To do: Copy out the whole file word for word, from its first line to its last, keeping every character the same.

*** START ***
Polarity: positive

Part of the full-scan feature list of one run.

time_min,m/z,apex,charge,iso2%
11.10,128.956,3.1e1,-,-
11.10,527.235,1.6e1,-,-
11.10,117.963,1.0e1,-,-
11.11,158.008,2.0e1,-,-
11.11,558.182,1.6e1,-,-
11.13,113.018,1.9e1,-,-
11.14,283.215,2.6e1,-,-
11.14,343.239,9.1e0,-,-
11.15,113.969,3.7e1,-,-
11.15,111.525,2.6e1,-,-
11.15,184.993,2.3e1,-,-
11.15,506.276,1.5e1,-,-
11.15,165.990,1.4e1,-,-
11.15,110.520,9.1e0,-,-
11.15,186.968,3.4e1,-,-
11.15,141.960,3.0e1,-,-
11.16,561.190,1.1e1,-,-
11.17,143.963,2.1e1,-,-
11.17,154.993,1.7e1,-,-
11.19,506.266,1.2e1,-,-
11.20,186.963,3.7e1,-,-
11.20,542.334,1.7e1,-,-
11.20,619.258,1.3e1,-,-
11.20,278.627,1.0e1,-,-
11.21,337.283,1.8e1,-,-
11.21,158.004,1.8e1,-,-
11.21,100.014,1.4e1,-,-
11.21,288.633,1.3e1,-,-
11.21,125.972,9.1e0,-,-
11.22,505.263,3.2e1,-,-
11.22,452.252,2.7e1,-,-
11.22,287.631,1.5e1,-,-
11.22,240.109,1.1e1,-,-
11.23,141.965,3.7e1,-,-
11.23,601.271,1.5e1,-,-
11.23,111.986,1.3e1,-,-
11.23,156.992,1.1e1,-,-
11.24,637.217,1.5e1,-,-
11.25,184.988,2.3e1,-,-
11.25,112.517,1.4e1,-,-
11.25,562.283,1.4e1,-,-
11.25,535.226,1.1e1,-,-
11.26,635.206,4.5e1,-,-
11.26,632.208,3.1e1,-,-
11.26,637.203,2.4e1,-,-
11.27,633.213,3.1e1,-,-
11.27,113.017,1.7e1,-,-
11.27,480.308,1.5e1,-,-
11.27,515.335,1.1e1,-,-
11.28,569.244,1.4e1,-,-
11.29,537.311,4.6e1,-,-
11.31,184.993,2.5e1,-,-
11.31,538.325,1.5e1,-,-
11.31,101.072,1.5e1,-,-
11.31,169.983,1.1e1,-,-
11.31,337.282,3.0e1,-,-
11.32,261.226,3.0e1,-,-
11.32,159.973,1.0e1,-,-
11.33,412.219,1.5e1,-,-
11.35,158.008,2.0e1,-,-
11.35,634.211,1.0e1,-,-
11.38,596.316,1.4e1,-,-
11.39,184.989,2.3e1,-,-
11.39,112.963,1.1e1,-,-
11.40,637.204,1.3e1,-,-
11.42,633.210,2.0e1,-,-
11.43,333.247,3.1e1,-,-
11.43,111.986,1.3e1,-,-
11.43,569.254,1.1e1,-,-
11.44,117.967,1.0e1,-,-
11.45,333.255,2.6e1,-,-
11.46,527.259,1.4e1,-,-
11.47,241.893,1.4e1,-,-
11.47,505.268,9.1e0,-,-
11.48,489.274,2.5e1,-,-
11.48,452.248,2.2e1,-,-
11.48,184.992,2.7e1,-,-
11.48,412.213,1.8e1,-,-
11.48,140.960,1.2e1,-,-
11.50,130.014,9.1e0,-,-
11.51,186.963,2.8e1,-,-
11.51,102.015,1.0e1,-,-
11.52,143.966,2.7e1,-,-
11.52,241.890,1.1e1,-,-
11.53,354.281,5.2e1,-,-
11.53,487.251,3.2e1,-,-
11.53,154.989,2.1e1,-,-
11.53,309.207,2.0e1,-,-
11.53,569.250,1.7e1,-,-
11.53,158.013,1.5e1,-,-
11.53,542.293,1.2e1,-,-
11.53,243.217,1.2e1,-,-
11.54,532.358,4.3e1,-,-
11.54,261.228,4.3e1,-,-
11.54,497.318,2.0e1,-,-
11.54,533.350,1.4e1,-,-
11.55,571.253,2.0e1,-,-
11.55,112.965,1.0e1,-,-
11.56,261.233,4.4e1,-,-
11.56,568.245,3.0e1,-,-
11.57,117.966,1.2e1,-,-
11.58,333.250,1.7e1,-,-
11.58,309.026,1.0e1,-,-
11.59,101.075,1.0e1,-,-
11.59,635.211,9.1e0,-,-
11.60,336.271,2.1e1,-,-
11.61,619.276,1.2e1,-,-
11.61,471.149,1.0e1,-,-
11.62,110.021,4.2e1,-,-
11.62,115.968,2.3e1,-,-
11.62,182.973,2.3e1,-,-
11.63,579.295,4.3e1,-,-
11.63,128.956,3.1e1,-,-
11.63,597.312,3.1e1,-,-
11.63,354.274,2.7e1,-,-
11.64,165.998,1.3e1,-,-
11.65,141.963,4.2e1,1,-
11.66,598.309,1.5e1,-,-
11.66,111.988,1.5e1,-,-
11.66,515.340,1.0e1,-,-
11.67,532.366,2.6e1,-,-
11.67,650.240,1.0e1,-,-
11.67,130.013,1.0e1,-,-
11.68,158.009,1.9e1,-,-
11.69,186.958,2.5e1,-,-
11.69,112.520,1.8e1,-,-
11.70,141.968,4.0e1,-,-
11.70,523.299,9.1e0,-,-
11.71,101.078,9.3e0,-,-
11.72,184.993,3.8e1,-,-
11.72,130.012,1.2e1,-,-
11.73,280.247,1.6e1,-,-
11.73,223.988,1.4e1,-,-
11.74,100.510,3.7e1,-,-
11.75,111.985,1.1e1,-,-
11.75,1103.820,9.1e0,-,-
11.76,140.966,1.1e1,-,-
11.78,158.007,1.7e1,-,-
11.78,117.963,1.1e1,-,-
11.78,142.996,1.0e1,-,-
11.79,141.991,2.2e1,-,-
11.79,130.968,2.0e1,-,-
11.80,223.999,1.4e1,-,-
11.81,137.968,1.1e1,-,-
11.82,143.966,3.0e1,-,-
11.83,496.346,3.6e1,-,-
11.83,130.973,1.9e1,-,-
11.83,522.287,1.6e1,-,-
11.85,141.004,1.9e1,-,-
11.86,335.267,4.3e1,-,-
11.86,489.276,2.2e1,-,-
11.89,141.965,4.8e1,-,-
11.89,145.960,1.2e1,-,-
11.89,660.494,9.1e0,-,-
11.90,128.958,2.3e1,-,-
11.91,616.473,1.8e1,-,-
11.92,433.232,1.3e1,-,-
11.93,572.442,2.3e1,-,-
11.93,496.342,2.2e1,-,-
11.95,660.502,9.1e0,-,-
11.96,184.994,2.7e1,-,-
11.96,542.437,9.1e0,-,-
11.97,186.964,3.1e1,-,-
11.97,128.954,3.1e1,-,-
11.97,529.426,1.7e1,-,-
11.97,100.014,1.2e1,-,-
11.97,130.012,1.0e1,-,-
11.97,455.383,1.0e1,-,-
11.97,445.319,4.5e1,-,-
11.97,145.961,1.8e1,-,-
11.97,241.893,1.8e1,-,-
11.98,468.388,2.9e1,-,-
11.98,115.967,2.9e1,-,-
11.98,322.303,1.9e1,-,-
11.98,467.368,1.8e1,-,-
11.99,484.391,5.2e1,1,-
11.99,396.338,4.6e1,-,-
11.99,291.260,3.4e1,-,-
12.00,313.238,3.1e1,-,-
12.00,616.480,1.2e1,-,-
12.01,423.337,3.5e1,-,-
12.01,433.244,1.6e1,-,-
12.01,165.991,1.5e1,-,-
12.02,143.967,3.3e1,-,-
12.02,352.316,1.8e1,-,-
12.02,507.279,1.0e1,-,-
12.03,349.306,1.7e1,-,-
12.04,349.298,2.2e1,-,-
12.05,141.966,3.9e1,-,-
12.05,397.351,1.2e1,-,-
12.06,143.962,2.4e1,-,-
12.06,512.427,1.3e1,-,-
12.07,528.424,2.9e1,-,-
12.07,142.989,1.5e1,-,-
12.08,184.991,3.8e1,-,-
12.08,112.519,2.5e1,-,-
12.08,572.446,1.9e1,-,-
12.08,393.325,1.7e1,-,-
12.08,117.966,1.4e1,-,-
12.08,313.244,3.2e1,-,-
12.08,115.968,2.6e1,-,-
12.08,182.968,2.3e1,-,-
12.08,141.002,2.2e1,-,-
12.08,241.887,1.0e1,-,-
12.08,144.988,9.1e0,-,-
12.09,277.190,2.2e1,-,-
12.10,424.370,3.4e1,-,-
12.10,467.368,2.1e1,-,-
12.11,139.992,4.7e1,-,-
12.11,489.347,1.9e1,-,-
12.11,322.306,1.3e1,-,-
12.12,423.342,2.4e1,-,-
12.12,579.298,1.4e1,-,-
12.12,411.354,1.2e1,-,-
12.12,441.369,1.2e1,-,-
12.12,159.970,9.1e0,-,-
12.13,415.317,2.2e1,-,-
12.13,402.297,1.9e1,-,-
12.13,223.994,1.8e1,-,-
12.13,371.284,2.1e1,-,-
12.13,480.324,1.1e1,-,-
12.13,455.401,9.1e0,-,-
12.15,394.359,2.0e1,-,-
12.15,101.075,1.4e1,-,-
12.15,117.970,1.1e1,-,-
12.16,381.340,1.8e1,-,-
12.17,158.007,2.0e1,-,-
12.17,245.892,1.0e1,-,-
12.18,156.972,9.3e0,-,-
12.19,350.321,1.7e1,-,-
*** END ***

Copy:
Polarity: positive

Part of the full-scan feature list of one run.

time_min,m/z,apex,charge,iso2%
11.10,128.956,3.1e1,-,-
11.10,527.235,1.6e1,-,-
11.10,117.963,1.0e1,-,-
11.11,158.008,2.0e1,-,-
11.11,558.182,1.6e1,-,-
11.13,113.018,1.9e1,-,-
11.14,283.215,2.6e1,-,-
11.14,343.239,9.1e0,-,-
11.15,113.969,3.7e1,-,-
11.15,111.525,2.6e1,-,-
11.15,184.993,2.3e1,-,-
11.15,506.276,1.5e1,-,-
11.15,165.990,1.4e1,-,-
11.15,110.520,9.1e0,-,-
11.15,186.968,3.4e1,-,-
11.15,141.960,3.0e1,-,-
11.16,561.190,1.1e1,-,-
11.17,143.963,2.1e1,-,-
11.17,154.993,1.7e1,-,-
11.19,506.266,1.2e1,-,-
11.20,186.963,3.7e1,-,-
11.20,542.334,1.7e1,-,-
11.20,619.258,1.3e1,-,-
11.20,278.627,1.0e1,-,-
11.21,337.283,1.8e1,-,-
11.21,158.004,1.8e1,-,-
11.21,100.014,1.4e1,-,-
11.21,288.633,1.3e1,-,-
11.21,125.972,9.1e0,-,-
11.22,505.263,3.2e1,-,-
11.22,452.252,2.7e1,-,-
11.22,287.631,1.5e1,-,-
11.22,240.109,1.1e1,-,-
11.23,141.965,3.7e1,-,-
11.23,601.271,1.5e1,-,-
11.23,111.986,1.3e1,-,-
11.23,156.992,1.1e1,-,-
11.24,637.217,1.5e1,-,-
11.25,184.988,2.3e1,-,-
11.25,112.517,1.4e1,-,-
11.25,562.283,1.4e1,-,-
11.25,535.226,1.1e1,-,-
11.26,635.206,4.5e1,-,-
11.26,632.208,3.1e1,-,-
11.26,637.203,2.4e1,-,-
11.27,633.213,3.1e1,-,-
11.27,113.017,1.7e1,-,-
11.27,480.308,1.5e1,-,-
11.27,515.335,1.1e1,-,-
11.28,569.244,1.4e1,-,-
11.29,537.311,4.6e1,-,-
11.31,184.993,2.5e1,-,-
11.31,538.325,1.5e1,-,-
11.31,101.072,1.5e1,-,-
11.31,169.983,1.1e1,-,-
11.31,337.282,3.0e1,-,-
11.32,261.226,3.0e1,-,-
11.32,159.973,1.0e1,-,-
11.33,412.219,1.5e1,-,-
11.35,158.008,2.0e1,-,-
11.35,634.211,1.0e1,-,-
11.38,596.316,1.4e1,-,-
11.39,184.989,2.3e1,-,-
11.39,112.963,1.1e1,-,-
11.40,637.204,1.3e1,-,-
11.42,633.210,2.0e1,-,-
11.43,333.247,3.1e1,-,-
11.43,111.986,1.3e1,-,-
11.43,569.254,1.1e1,-,-
11.44,117.967,1.0e1,-,-
11.45,333.255,2.6e1,-,-
11.46,527.259,1.4e1,-,-
11.47,241.893,1.4e1,-,-
11.47,505.268,9.1e0,-,-
11.48,489.274,2.5e1,-,-
11.48,452.248,2.2e1,-,-
11.48,184.992,2.7e1,-,-
11.48,412.213,1.8e1,-,-
11.48,140.960,1.2e1,-,-
11.50,130.014,9.1e0,-,-
11.51,186.963,2.8e1,-,-
11.51,102.015,1.0e1,-,-
11.52,143.966,2.7e1,-,-
11.52,241.890,1.1e1,-,-
11.53,354.281,5.2e1,-,-
11.53,487.251,3.2e1,-,-
11.53,154.989,2.1e1,-,-
11.53,309.207,2.0e1,-,-
11.53,569.250,1.7e1,-,-
11.53,158.013,1.5e1,-,-
11.53,542.293,1.2e1,-,-
11.53,243.217,1.2e1,-,-
11.54,532.358,4.3e1,-,-
11.54,261.228,4.3e1,-,-
11.54,497.318,2.0e1,-,-
11.54,533.350,1.4e1,-,-
11.55,571.253,2.0e1,-,-
11.55,112.965,1.0e1,-,-
11.56,261.233,4.4e1,-,-
11.56,568.245,3.0e1,-,-
11.57,117.966,1.2e1,-,-
11.58,333.250,1.7e1,-,-
11.58,309.026,1.0e1,-,-
11.59,101.075,1.0e1,-,-
11.59,635.211,9.1e0,-,-
11.60,336.271,2.1e1,-,-
11.61,619.276,1.2e1,-,-
11.61,471.149,1.0e1,-,-
11.62,110.021,4.2e1,-,-
11.62,115.968,2.3e1,-,-
11.62,182.973,2.3e1,-,-
11.63,579.295,4.3e1,-,-
11.63,128.956,3.1e1,-,-
11.63,597.312,3.1e1,-,-
11.63,354.274,2.7e1,-,-
11.64,165.998,1.3e1,-,-
11.65,141.963,4.2e1,1,-
11.66,598.309,1.5e1,-,-
11.66,111.988,1.5e1,-,-
11.66,515.340,1.0e1,-,-
11.67,532.366,2.6e1,-,-
11.67,650.240,1.0e1,-,-
11.67,130.013,1.0e1,-,-
11.68,158.009,1.9e1,-,-
11.69,186.958,2.5e1,-,-
11.69,112.520,1.8e1,-,-
11.70,141.968,4.0e1,-,-
11.70,523.299,9.1e0,-,-
11.71,101.078,9.3e0,-,-
11.72,184.993,3.8e1,-,-
11.72,130.012,1.2e1,-,-
11.73,280.247,1.6e1,-,-
11.73,223.988,1.4e1,-,-
11.74,100.510,3.7e1,-,-
11.75,111.985,1.1e1,-,-
11.75,1103.820,9.1e0,-,-
11.76,140.966,1.1e1,-,-
11.78,158.007,1.7e1,-,-
11.78,117.963,1.1e1,-,-
11.78,142.996,1.0e1,-,-
11.79,141.991,2.2e1,-,-
11.79,130.968,2.0e1,-,-
11.80,223.999,1.4e1,-,-
11.81,137.968,1.1e1,-,-
11.82,143.966,3.0e1,-,-
11.83,496.346,3.6e1,-,-
11.83,130.973,1.9e1,-,-
11.83,522.287,1.6e1,-,-
11.85,141.004,1.9e1,-,-
11.86,335.267,4.3e1,-,-
11.86,489.276,2.2e1,-,-
11.89,141.965,4.8e1,-,-
11.89,145.960,1.2e1,-,-
11.89,660.494,9.1e0,-,-
11.90,128.958,2.3e1,-,-
11.91,616.473,1.8e1,-,-
11.92,433.232,1.3e1,-,-
11.93,572.442,2.3e1,-,-
11.93,496.342,2.2e1,-,-
11.95,660.502,9.1e0,-,-
11.96,184.994,2.7e1,-,-
11.96,542.437,9.1e0,-,-
11.97,186.964,3.1e1,-,-
11.97,128.954,3.1e1,-,-
11.97,529.426,1.7e1,-,-
11.97,100.014,1.2e1,-,-
11.97,130.012,1.0e1,-,-
11.97,455.383,1.0e1,-,-
11.97,445.319,4.5e1,-,-
11.97,145.961,1.8e1,-,-
11.97,241.893,1.8e1,-,-
11.98,468.388,2.9e1,-,-
11.98,115.967,2.9e1,-,-
11.98,322.303,1.9e1,-,-
11.98,467.368,1.8e1,-,-
11.99,484.391,5.2e1,1,-
11.99,396.338,4.6e1,-,-
11.99,291.260,3.4e1,-,-
12.00,313.238,3.1e1,-,-
12.00,616.480,1.2e1,-,-
12.01,423.337,3.5e1,-,-
12.01,433.244,1.6e1,-,-
12.01,165.991,1.5e1,-,-
12.02,143.967,3.3e1,-,-
12.02,352.316,1.8e1,-,-
12.02,507.279,1.0e1,-,-
12.03,349.306,1.7e1,-,-
12.04,349.298,2.2e1,-,-
12.05,141.966,3.9e1,-,-
12.05,397.351,1.2e1,-,-
12.06,143.962,2.4e1,-,-
12.06,512.427,1.3e1,-,-
12.07,528.424,2.9e1,-,-
12.07,142.989,1.5e1,-,-
12.08,184.991,3.8e1,-,-
12.08,112.519,2.5e1,-,-
12.08,572.446,1.9e1,-,-
12.08,393.325,1.7e1,-,-
12.08,117.966,1.4e1,-,-
12.08,313.244,3.2e1,-,-
12.08,115.968,2.6e1,-,-
12.08,182.968,2.3e1,-,-
12.08,141.002,2.2e1,-,-
12.08,241.887,1.0e1,-,-
12.08,144.988,9.1e0,-,-
12.09,277.190,2.2e1,-,-
12.10,424.370,3.4e1,-,-
12.10,467.368,2.1e1,-,-
12.11,139.992,4.7e1,-,-
12.11,489.347,1.9e1,-,-
12.11,322.306,1.3e1,-,-
12.12,423.342,2.4e1,-,-
12.12,579.298,1.4e1,-,-
12.12,411.354,1.2e1,-,-
12.12,441.369,1.2e1,-,-
12.12,159.970,9.1e0,-,-
12.13,415.317,2.2e1,-,-
12.13,402.297,1.9e1,-,-
12.13,223.994,1.8e1,-,-
12.13,371.284,2.1e1,-,-
12.13,480.324,1.1e1,-,-
12.13,455.401,9.1e0,-,-
12.15,394.359,2.0e1,-,-
12.15,101.075,1.4e1,-,-
12.15,117.970,1.1e1,-,-
12.16,381.340,1.8e1,-,-
12.17,158.007,2.0e1,-,-
12.17,245.892,1.0e1,-,-
12.18,156.972,9.3e0,-,-
12.19,350.321,1.7e1,-,-